This mixed-up star system has an unusual set of orbits
University of Warwick/Mark Garlick
There is a star system 146 light years from Earth that is quite strange. At its centre is a set of binary stars, and around that loops another binary pair. In between is a ring of dust and gas that’s set at a very odd angle.
The dust and gas of this system, which is called HD 98800, are part of a disc that may be forming planets in a kind of cosmic nursery. Instead of lying on the same plane as the central stars, this disc’s orbit is perpendicular to that (pictured above).
The full system is even more confusing (see graphic, below). Picture two linked rings held in the air, one dangling from the other. These are the orbits of the central stars. The protoplanetary disc circles them, like a hula-hoop placed over the rings parallel to the ground. The outer pair of stars goes up and over the hula-hoop and comes back under to complete its orbit.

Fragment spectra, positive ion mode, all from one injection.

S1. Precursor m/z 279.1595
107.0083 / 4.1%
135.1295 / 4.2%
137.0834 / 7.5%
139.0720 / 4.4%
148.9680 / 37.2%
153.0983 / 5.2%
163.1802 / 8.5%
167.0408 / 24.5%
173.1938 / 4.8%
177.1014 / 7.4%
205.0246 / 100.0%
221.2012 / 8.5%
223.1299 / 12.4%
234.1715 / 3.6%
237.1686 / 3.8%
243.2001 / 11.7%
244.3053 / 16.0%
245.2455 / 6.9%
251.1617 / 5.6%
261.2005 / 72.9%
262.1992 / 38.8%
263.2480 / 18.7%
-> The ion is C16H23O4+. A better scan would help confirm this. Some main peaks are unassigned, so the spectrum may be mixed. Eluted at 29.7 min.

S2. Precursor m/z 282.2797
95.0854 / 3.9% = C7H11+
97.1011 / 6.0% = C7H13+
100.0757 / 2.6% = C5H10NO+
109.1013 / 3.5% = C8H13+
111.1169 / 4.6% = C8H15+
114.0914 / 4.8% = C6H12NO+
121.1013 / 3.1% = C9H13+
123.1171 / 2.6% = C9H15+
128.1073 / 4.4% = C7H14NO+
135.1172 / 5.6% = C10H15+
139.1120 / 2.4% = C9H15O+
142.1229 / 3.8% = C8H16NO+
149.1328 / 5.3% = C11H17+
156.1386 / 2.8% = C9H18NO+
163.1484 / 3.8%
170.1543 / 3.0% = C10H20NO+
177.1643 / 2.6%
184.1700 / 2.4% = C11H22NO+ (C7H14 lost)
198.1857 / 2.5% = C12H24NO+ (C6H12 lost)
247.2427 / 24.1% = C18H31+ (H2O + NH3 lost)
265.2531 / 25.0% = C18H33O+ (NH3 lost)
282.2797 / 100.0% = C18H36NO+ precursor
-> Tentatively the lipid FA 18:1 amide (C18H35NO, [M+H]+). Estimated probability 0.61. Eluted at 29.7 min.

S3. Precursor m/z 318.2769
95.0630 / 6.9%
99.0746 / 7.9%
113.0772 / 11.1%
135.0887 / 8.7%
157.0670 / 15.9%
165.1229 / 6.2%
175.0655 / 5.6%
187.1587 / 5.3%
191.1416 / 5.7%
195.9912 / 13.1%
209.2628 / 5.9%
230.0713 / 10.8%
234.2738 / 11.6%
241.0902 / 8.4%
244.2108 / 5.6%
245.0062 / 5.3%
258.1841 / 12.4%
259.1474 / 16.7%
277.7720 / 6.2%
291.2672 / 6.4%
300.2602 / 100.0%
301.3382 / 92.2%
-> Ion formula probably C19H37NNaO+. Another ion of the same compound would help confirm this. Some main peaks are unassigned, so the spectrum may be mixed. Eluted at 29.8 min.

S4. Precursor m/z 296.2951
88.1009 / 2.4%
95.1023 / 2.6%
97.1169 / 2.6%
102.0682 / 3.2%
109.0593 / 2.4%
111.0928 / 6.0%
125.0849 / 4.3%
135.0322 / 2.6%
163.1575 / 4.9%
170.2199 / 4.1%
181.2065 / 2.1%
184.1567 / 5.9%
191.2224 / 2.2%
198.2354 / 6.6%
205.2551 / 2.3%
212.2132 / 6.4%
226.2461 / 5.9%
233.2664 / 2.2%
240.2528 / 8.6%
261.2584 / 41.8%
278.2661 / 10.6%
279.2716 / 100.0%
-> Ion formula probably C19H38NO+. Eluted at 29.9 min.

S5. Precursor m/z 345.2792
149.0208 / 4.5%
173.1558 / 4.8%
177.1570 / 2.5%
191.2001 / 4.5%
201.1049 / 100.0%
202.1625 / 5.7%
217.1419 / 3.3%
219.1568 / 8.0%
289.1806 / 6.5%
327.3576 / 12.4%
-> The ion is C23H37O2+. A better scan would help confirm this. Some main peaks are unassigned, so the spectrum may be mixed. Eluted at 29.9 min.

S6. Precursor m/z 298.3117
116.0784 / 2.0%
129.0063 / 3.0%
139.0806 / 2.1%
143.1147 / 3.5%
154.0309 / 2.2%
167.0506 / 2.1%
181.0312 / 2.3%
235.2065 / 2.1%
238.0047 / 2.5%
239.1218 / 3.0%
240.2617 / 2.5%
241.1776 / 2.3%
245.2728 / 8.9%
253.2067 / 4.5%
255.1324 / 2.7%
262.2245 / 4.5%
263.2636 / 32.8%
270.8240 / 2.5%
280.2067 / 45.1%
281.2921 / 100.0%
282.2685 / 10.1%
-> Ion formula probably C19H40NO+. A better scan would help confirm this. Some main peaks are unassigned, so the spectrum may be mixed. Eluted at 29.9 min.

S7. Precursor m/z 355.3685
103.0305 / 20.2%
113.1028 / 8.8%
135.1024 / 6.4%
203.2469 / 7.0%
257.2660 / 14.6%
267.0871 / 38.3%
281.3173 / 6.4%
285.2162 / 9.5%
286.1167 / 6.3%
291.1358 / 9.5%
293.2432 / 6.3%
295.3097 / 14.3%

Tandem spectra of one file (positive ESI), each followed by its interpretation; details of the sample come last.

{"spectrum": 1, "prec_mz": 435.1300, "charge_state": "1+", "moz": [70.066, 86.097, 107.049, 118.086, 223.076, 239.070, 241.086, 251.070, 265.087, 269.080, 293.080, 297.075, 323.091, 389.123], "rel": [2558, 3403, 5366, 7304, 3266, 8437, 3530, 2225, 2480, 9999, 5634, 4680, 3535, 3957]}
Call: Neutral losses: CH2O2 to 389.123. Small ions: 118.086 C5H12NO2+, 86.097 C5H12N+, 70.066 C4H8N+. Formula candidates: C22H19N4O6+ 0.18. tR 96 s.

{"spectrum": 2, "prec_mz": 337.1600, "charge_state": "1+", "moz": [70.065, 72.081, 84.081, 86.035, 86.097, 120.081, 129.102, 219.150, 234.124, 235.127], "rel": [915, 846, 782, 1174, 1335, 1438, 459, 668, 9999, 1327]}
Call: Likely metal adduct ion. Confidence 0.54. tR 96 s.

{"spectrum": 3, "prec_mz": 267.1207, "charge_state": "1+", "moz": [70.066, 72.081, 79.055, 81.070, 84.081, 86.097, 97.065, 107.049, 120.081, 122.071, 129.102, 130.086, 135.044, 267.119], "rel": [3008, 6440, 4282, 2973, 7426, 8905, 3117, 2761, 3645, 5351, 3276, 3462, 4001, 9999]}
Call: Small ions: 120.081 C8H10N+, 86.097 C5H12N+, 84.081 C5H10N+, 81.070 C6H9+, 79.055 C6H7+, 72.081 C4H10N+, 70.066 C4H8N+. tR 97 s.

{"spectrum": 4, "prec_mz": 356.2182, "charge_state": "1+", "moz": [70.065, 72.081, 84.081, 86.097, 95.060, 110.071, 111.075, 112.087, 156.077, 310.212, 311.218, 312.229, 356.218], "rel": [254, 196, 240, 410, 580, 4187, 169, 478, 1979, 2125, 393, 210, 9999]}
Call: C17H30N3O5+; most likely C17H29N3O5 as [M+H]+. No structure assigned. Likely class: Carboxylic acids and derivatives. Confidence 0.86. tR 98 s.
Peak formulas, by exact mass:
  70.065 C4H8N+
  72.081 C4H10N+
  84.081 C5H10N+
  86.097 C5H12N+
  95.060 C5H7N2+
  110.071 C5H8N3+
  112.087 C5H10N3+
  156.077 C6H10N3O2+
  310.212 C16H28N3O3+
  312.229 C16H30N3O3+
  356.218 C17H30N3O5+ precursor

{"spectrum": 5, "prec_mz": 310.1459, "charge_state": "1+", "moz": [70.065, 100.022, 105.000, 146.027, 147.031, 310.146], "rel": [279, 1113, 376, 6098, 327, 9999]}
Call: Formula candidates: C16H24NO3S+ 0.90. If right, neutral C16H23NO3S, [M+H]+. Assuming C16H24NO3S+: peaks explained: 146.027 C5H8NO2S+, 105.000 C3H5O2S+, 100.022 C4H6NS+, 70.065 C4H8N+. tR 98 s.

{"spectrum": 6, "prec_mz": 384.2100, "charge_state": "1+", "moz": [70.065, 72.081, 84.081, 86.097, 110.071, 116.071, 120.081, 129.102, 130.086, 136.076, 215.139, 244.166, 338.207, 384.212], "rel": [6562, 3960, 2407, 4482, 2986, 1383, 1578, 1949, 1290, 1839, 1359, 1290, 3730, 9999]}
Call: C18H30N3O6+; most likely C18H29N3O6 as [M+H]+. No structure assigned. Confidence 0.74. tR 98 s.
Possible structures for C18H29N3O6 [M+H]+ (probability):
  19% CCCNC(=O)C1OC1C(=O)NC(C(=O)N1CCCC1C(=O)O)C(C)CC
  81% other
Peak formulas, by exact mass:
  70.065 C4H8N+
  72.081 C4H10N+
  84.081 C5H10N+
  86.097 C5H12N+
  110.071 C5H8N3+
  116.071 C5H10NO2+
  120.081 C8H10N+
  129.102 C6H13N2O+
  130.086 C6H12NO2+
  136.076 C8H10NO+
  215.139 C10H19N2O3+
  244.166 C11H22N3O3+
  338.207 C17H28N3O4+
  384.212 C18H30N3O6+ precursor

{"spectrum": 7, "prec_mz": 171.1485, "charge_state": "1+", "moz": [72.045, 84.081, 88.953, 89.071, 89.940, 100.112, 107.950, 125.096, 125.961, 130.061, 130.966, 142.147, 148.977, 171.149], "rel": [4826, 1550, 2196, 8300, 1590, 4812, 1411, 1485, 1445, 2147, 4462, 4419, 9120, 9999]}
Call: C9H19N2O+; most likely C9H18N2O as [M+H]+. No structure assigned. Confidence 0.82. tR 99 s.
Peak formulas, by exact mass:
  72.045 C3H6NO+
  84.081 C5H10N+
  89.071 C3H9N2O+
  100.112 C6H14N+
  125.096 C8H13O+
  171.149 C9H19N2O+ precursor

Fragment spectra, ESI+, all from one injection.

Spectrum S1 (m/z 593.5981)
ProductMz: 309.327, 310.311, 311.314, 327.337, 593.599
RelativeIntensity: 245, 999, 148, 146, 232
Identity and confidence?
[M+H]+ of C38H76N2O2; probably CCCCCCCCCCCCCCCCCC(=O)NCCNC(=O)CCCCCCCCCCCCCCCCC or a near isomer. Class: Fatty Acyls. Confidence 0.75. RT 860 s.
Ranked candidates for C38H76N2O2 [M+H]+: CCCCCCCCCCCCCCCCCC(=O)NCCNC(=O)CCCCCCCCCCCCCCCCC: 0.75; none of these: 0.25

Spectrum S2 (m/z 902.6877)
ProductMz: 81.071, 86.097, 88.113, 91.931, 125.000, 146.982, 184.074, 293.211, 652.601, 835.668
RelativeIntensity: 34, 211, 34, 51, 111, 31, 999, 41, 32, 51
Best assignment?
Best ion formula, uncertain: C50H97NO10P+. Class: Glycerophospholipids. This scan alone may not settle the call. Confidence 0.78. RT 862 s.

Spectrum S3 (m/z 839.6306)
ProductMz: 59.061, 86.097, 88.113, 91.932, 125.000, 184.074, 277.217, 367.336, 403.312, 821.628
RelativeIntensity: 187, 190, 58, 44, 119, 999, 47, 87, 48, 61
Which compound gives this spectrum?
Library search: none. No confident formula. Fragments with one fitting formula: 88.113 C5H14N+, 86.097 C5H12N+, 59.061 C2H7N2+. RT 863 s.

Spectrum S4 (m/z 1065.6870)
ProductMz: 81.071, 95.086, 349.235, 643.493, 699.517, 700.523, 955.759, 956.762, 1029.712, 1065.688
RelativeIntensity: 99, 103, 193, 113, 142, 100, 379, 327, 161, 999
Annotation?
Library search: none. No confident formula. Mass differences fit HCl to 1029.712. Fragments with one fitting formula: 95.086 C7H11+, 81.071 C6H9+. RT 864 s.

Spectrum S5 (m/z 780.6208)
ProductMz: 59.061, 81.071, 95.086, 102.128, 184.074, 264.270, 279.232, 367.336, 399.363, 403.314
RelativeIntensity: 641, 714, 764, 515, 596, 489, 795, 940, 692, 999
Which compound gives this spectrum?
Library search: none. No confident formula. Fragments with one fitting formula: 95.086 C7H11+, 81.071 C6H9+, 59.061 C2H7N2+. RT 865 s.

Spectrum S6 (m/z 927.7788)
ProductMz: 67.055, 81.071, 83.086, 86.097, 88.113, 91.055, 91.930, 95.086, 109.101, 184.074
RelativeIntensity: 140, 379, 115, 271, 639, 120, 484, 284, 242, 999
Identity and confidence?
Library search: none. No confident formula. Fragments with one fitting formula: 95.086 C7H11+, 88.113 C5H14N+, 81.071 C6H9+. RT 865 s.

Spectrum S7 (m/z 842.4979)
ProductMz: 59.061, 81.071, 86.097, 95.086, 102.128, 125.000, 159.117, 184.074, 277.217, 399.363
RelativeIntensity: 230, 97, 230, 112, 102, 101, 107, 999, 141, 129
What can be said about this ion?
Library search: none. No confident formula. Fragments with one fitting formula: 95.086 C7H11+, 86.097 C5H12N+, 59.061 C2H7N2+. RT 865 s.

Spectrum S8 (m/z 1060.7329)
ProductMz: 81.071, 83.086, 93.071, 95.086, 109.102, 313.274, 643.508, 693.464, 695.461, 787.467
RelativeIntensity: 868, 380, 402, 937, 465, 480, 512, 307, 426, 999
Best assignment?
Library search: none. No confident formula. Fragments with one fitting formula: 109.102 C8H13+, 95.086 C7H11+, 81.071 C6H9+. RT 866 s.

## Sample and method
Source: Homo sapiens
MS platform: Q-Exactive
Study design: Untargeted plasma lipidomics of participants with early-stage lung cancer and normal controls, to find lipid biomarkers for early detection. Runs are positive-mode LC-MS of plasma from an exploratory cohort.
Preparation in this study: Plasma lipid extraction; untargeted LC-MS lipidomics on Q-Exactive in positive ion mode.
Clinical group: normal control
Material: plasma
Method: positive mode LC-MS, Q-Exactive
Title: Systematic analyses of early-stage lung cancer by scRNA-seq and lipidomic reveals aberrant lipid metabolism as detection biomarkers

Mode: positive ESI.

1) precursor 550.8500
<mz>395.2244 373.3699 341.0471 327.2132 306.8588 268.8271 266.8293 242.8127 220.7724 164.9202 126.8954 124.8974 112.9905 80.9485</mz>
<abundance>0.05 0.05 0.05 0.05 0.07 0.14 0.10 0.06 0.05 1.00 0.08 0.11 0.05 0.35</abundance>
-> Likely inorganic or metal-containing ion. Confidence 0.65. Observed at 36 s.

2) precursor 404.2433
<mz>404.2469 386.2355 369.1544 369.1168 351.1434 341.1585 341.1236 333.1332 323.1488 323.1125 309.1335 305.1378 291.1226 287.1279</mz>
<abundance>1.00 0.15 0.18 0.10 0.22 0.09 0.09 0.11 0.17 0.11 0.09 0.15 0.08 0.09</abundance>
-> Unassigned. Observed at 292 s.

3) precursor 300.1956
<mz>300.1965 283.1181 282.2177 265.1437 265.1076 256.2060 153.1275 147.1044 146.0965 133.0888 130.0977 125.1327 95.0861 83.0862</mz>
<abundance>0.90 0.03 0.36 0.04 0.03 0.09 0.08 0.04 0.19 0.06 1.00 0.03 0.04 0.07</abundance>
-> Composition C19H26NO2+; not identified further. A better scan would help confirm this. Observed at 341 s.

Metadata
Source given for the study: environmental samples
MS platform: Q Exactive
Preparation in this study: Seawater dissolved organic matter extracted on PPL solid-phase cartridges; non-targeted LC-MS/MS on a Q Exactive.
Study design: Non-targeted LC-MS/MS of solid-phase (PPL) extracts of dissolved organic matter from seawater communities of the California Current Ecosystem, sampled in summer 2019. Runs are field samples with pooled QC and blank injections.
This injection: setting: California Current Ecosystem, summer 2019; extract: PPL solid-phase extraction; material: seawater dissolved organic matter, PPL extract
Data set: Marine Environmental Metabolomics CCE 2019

“What I suspect the outer binary does is stop the disc from being bigger,” says Grant Kennedy at the University of Warwick in the UK, who used the Atacama Large Millimeter Array telescope to image the system. “If the disc was a lot bigger, the outer binary would strip material away.”
The gravitational tug of both sets of stars helped orient the disc in such a weird way. “It’s like if you drop a hula hoop on the ground and it wobbles back and forth and eventually becomes flat,” he says.
Kennedy says any planets that form here might not survive this bizarre setup. The inner stars orbit one another every year, and a planet in the disc would orbit them every 3 years. On a tilted planet, seasons would be affected by both of these movements, Kennedy says.
“If you were on such a planet, you’d have two shadows some of the time, and one or two stars over the horizon at times. There would be some degree of chaos,” he says.